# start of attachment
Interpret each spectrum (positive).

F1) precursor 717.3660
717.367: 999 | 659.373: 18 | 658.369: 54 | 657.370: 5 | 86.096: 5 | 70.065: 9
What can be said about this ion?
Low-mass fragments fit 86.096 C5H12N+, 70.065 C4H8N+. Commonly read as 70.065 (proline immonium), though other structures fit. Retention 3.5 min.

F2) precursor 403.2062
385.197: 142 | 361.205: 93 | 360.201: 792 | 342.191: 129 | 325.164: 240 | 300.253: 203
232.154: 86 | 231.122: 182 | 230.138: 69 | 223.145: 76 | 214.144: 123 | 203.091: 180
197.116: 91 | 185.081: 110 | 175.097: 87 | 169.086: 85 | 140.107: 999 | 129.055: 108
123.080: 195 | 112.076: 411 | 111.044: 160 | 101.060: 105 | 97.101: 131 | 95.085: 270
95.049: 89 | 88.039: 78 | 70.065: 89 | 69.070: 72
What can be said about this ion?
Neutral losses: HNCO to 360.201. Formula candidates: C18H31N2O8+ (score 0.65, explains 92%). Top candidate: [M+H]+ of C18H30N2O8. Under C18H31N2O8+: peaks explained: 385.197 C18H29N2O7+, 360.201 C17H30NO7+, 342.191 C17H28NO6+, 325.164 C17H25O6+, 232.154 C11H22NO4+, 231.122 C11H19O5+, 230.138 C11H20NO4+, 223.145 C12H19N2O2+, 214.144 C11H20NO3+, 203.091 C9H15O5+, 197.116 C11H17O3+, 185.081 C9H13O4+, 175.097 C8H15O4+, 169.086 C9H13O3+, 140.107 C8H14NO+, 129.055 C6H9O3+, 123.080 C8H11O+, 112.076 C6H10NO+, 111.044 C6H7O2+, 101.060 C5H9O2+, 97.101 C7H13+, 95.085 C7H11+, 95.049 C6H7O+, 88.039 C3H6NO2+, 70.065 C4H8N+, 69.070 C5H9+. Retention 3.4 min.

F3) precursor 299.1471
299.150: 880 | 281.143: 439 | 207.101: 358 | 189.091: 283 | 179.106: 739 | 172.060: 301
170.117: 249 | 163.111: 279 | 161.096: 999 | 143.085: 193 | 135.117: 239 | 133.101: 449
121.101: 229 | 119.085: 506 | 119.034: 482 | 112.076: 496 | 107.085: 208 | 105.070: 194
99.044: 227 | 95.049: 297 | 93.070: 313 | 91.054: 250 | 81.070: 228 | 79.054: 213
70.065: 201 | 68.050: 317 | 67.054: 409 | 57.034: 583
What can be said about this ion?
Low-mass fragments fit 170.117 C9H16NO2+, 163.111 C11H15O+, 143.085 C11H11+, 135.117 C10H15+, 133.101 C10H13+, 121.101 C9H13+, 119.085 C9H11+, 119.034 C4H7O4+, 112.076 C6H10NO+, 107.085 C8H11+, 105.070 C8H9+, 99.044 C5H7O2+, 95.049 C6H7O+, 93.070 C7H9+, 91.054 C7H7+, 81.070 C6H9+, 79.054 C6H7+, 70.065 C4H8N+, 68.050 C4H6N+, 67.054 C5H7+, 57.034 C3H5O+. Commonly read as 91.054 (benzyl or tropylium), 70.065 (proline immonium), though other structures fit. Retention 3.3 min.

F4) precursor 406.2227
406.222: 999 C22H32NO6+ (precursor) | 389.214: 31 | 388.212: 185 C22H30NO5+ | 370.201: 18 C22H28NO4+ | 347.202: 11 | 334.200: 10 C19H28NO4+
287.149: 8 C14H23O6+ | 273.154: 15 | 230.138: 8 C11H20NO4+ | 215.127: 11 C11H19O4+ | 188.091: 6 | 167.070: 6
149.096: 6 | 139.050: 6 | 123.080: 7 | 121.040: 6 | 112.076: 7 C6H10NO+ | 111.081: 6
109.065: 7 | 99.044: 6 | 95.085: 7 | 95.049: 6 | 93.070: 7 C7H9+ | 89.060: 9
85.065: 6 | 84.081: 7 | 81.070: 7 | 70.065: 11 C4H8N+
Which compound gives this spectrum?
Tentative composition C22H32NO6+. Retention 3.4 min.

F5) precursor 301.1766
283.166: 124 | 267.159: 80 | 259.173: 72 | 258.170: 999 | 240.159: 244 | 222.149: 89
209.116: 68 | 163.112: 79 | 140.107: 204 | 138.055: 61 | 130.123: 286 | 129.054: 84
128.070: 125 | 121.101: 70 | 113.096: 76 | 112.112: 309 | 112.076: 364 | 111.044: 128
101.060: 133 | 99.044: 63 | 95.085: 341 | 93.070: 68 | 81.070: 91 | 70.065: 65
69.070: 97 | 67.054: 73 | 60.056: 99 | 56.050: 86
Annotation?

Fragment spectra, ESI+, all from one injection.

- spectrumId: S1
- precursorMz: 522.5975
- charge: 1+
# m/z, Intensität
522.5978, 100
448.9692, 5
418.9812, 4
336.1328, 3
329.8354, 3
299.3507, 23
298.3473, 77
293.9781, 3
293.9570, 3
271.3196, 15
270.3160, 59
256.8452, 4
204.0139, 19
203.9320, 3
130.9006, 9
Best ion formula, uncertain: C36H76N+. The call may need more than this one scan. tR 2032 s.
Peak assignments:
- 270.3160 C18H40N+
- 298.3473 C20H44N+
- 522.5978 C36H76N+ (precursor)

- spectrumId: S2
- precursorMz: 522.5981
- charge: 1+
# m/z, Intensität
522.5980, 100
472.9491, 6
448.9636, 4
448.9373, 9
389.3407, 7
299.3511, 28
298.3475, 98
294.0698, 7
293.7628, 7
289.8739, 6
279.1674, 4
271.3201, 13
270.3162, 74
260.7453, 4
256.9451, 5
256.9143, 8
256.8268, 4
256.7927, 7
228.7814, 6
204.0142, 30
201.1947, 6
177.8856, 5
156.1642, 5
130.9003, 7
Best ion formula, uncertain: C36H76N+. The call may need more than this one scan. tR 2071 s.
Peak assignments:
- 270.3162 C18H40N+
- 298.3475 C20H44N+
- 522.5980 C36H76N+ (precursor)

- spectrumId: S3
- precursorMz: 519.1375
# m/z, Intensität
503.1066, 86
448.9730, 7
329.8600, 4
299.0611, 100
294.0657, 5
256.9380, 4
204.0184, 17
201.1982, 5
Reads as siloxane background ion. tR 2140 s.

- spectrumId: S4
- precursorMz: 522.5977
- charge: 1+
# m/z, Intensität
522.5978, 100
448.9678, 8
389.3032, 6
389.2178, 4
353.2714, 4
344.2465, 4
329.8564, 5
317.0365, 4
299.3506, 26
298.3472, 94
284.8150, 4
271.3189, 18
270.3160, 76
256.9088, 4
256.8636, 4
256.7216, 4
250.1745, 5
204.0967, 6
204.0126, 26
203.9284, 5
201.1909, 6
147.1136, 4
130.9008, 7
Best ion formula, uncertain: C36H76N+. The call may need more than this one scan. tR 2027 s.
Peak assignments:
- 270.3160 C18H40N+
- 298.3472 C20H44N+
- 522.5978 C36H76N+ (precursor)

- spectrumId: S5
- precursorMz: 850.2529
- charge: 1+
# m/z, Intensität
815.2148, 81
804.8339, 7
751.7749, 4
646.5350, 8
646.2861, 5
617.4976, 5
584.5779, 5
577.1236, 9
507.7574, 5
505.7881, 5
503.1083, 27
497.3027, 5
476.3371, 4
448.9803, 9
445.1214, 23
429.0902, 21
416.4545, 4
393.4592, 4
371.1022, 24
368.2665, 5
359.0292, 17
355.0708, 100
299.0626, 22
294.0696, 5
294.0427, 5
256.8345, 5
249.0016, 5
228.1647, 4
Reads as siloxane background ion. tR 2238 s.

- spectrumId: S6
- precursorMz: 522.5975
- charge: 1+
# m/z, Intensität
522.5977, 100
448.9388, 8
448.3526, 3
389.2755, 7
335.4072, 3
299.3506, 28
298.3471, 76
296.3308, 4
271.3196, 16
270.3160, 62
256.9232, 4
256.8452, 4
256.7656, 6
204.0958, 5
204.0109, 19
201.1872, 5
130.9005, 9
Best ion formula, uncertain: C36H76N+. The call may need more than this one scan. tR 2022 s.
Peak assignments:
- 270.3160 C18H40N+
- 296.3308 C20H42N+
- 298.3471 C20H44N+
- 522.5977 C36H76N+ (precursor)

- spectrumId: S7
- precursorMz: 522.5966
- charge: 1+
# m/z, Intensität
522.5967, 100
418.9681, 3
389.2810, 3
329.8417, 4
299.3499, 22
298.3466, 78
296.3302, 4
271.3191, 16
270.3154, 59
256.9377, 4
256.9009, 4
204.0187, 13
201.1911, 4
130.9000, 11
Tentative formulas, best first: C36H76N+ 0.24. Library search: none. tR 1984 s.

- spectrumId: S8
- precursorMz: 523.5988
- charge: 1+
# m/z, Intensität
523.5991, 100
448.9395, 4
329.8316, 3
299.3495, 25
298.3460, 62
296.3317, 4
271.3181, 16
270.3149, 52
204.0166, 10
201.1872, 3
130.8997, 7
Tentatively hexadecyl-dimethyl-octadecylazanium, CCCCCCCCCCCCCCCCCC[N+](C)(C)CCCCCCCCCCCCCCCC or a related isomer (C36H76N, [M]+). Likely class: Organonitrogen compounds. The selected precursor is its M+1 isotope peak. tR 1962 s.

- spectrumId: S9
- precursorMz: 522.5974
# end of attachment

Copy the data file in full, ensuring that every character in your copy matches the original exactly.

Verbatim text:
Interpret each spectrum (positive).

F1) precursor 717.3660
717.367: 999 | 659.373: 18 | 658.369: 54 | 657.370: 5 | 86.096: 5 | 70.065: 9
What can be said about this ion?
Low-mass fragments fit 86.096 C5H12N+, 70.065 C4H8N+. Commonly read as 70.065 (proline immonium), though other structures fit. Retention 3.5 min.

F2) precursor 403.2062
385.197: 142 | 361.205: 93 | 360.201: 792 | 342.191: 129 | 325.164: 240 | 300.253: 203
232.154: 86 | 231.122: 182 | 230.138: 69 | 223.145: 76 | 214.144: 123 | 203.091: 180
197.116: 91 | 185.081: 110 | 175.097: 87 | 169.086: 85 | 140.107: 999 | 129.055: 108
123.080: 195 | 112.076: 411 | 111.044: 160 | 101.060: 105 | 97.101: 131 | 95.085: 270
95.049: 89 | 88.039: 78 | 70.065: 89 | 69.070: 72
What can be said about this ion?
Neutral losses: HNCO to 360.201. Formula candidates: C18H31N2O8+ (score 0.65, explains 92%). Top candidate: [M+H]+ of C18H30N2O8. Under C18H31N2O8+: peaks explained: 385.197 C18H29N2O7+, 360.201 C17H30NO7+, 342.191 C17H28NO6+, 325.164 C17H25O6+, 232.154 C11H22NO4+, 231.122 C11H19O5+, 230.138 C11H20NO4+, 223.145 C12H19N2O2+, 214.144 C11H20NO3+, 203.091 C9H15O5+, 197.116 C11H17O3+, 185.081 C9H13O4+, 175.097 C8H15O4+, 169.086 C9H13O3+, 140.107 C8H14NO+, 129.055 C6H9O3+, 123.080 C8H11O+, 112.076 C6H10NO+, 111.044 C6H7O2+, 101.060 C5H9O2+, 97.101 C7H13+, 95.085 C7H11+, 95.049 C6H7O+, 88.039 C3H6NO2+, 70.065 C4H8N+, 69.070 C5H9+. Retention 3.4 min.

F3) precursor 299.1471
299.150: 880 | 281.143: 439 | 207.101: 358 | 189.091: 283 | 179.106: 739 | 172.060: 301
170.117: 249 | 163.111: 279 | 161.096: 999 | 143.085: 193 | 135.117: 239 | 133.101: 449
121.101: 229 | 119.085: 506 | 119.034: 482 | 112.076: 496 | 107.085: 208 | 105.070: 194
99.044: 227 | 95.049: 297 | 93.070: 313 | 91.054: 250 | 81.070: 228 | 79.054: 213
70.065: 201 | 68.050: 317 | 67.054: 409 | 57.034: 583
What can be said about this ion?
Low-mass fragments fit 170.117 C9H16NO2+, 163.111 C11H15O+, 143.085 C11H11+, 135.117 C10H15+, 133.101 C10H13+, 121.101 C9H13+, 119.085 C9H11+, 119.034 C4H7O4+, 112.076 C6H10NO+, 107.085 C8H11+, 105.070 C8H9+, 99.044 C5H7O2+, 95.049 C6H7O+, 93.070 C7H9+, 91.054 C7H7+, 81.070 C6H9+, 79.054 C6H7+, 70.065 C4H8N+, 68.050 C4H6N+, 67.054 C5H7+, 57.034 C3H5O+. Commonly read as 91.054 (benzyl or tropylium), 70.065 (proline immonium), though other structures fit. Retention 3.3 min.

F4) precursor 406.2227
406.222: 999 C22H32NO6+ (precursor) | 389.214: 31 | 388.212: 185 C22H30NO5+ | 370.201: 18 C22H28NO4+ | 347.202: 11 | 334.200: 10 C19H28NO4+
287.149: 8 C14H23O6+ | 273.154: 15 | 230.138: 8 C11H20NO4+ | 215.127: 11 C11H19O4+ | 188.091: 6 | 167.070: 6
149.096: 6 | 139.050: 6 | 123.080: 7 | 121.040: 6 | 112.076: 7 C6H10NO+ | 111.081: 6
109.065: 7 | 99.044: 6 | 95.085: 7 | 95.049: 6 | 93.070: 7 C7H9+ | 89.060: 9
85.065: 6 | 84.081: 7 | 81.070: 7 | 70.065: 11 C4H8N+
Which compound gives this spectrum?
Tentative composition C22H32NO6+. Retention 3.4 min.

F5) precursor 301.1766
283.166: 124 | 267.159: 80 | 259.173: 72 | 258.170: 999 | 240.159: 244 | 222.149: 89
209.116: 68 | 163.112: 79 | 140.107: 204 | 138.055: 61 | 130.123: 286 | 129.054: 84
128.070: 125 | 121.101: 70 | 113.096: 76 | 112.112: 309 | 112.076: 364 | 111.044: 128
101.060: 133 | 99.044: 63 | 95.085: 341 | 93.070: 68 | 81.070: 91 | 70.065: 65
69.070: 97 | 67.054: 73 | 60.056: 99 | 56.050: 86
Annotation?

Fragment spectra, ESI+, all from one injection.

- spectrumId: S1
- precursorMz: 522.5975
- charge: 1+
# m/z, Intensität
522.5978, 100
448.9692, 5
418.9812, 4
336.1328, 3
329.8354, 3
299.3507, 23
298.3473, 77
293.9781, 3
293.9570, 3
271.3196, 15
270.3160, 59
256.8452, 4
204.0139, 19
203.9320, 3
130.9006, 9
Best ion formula, uncertain: C36H76N+. The call may need more than this one scan. tR 2032 s.
Peak assignments:
- 270.3160 C18H40N+
- 298.3473 C20H44N+
- 522.5978 C36H76N+ (precursor)

- spectrumId: S2
- precursorMz: 522.5981
- charge: 1+
# m/z, Intensität
522.5980, 100
472.9491, 6
448.9636, 4
448.9373, 9
389.3407, 7
299.3511, 28
298.3475, 98
294.0698, 7
293.7628, 7
289.8739, 6
279.1674, 4
271.3201, 13
270.3162, 74
260.7453, 4
256.9451, 5
256.9143, 8
256.8268, 4
256.7927, 7
228.7814, 6
204.0142, 30
201.1947, 6
177.8856, 5
156.1642, 5
130.9003, 7
Best ion formula, uncertain: C36H76N+. The call may need more than this one scan. tR 2071 s.
Peak assignments:
- 270.3162 C18H40N+
- 298.3475 C20H44N+
- 522.5980 C36H76N+ (precursor)

- spectrumId: S3
- precursorMz: 519.1375
# m/z, Intensität
503.1066, 86
448.9730, 7
329.8600, 4
299.0611, 100
294.0657, 5
256.9380, 4
204.0184, 17
201.1982, 5
Reads as siloxane background ion. tR 2140 s.

- spectrumId: S4
- precursorMz: 522.5977
- charge: 1+
# m/z, Intensität
522.5978, 100
448.9678, 8
389.3032, 6
389.2178, 4
353.2714, 4
344.2465, 4
329.8564, 5
317.0365, 4
299.3506, 26
298.3472, 94
284.8150, 4
271.3189, 18
270.3160, 76
256.9088, 4
256.8636, 4
256.7216, 4
250.1745, 5
204.0967, 6
204.0126, 26
203.9284, 5
201.1909, 6
147.1136, 4
130.9008, 7
Best ion formula, uncertain: C36H76N+. The call may need more than this one scan. tR 2027 s.
Peak assignments:
- 270.3160 C18H40N+
- 298.3472 C20H44N+
- 522.5978 C36H76N+ (precursor)

- spectrumId: S5
- precursorMz: 850.2529
- charge: 1+
# m/z, Intensität
815.2148, 81
804.8339, 7
751.7749, 4
646.5350, 8
646.2861, 5
617.4976, 5
584.5779, 5
577.1236, 9
507.7574, 5
505.7881, 5
503.1083, 27
497.3027, 5
476.3371, 4
448.9803, 9
445.1214, 23
429.0902, 21
416.4545, 4
393.4592, 4
371.1022, 24
368.2665, 5
359.0292, 17
355.0708, 100
299.0626, 22
294.0696, 5
294.0427, 5
256.8345, 5
249.0016, 5
228.1647, 4
Reads as siloxane background ion. tR 2238 s.

- spectrumId: S6
- precursorMz: 522.5975
- charge: 1+
# m/z, Intensität
522.5977, 100
448.9388, 8
448.3526, 3
389.2755, 7
335.4072, 3
299.3506, 28
298.3471, 76
296.3308, 4
271.3196, 16
270.3160, 62
256.9232, 4
256.8452, 4
256.7656, 6
204.0958, 5
204.0109, 19
201.1872, 5
130.9005, 9
Best ion formula, uncertain: C36H76N+. The call may need more than this one scan. tR 2022 s.
Peak assignments:
- 270.3160 C18H40N+
- 296.3308 C20H42N+
- 298.3471 C20H44N+
- 522.5977 C36H76N+ (precursor)

- spectrumId: S7
- precursorMz: 522.5966
- charge: 1+
# m/z, Intensität
522.5967, 100
418.9681, 3
389.2810, 3
329.8417, 4
299.3499, 22
298.3466, 78
296.3302, 4
271.3191, 16
270.3154, 59
256.9377, 4
256.9009, 4
204.0187, 13
201.1911, 4
130.9000, 11
Tentative formulas, best first: C36H76N+ 0.24. Library search: none. tR 1984 s.

- spectrumId: S8
- precursorMz: 523.5988
- charge: 1+
# m/z, Intensität
523.5991, 100
448.9395, 4
329.8316, 3
299.3495, 25
298.3460, 62
296.3317, 4
271.3181, 16
270.3149, 52
204.0166, 10
201.1872, 3
130.8997, 7
Tentatively hexadecyl-dimethyl-octadecylazanium, CCCCCCCCCCCCCCCCCC[N+](C)(C)CCCCCCCCCCCCCCCC or a related isomer (C36H76N, [M]+). Likely class: Organonitrogen compounds. The selected precursor is its M+1 isotope peak. tR 1962 s.

- spectrumId: S9
- precursorMz: 522.5974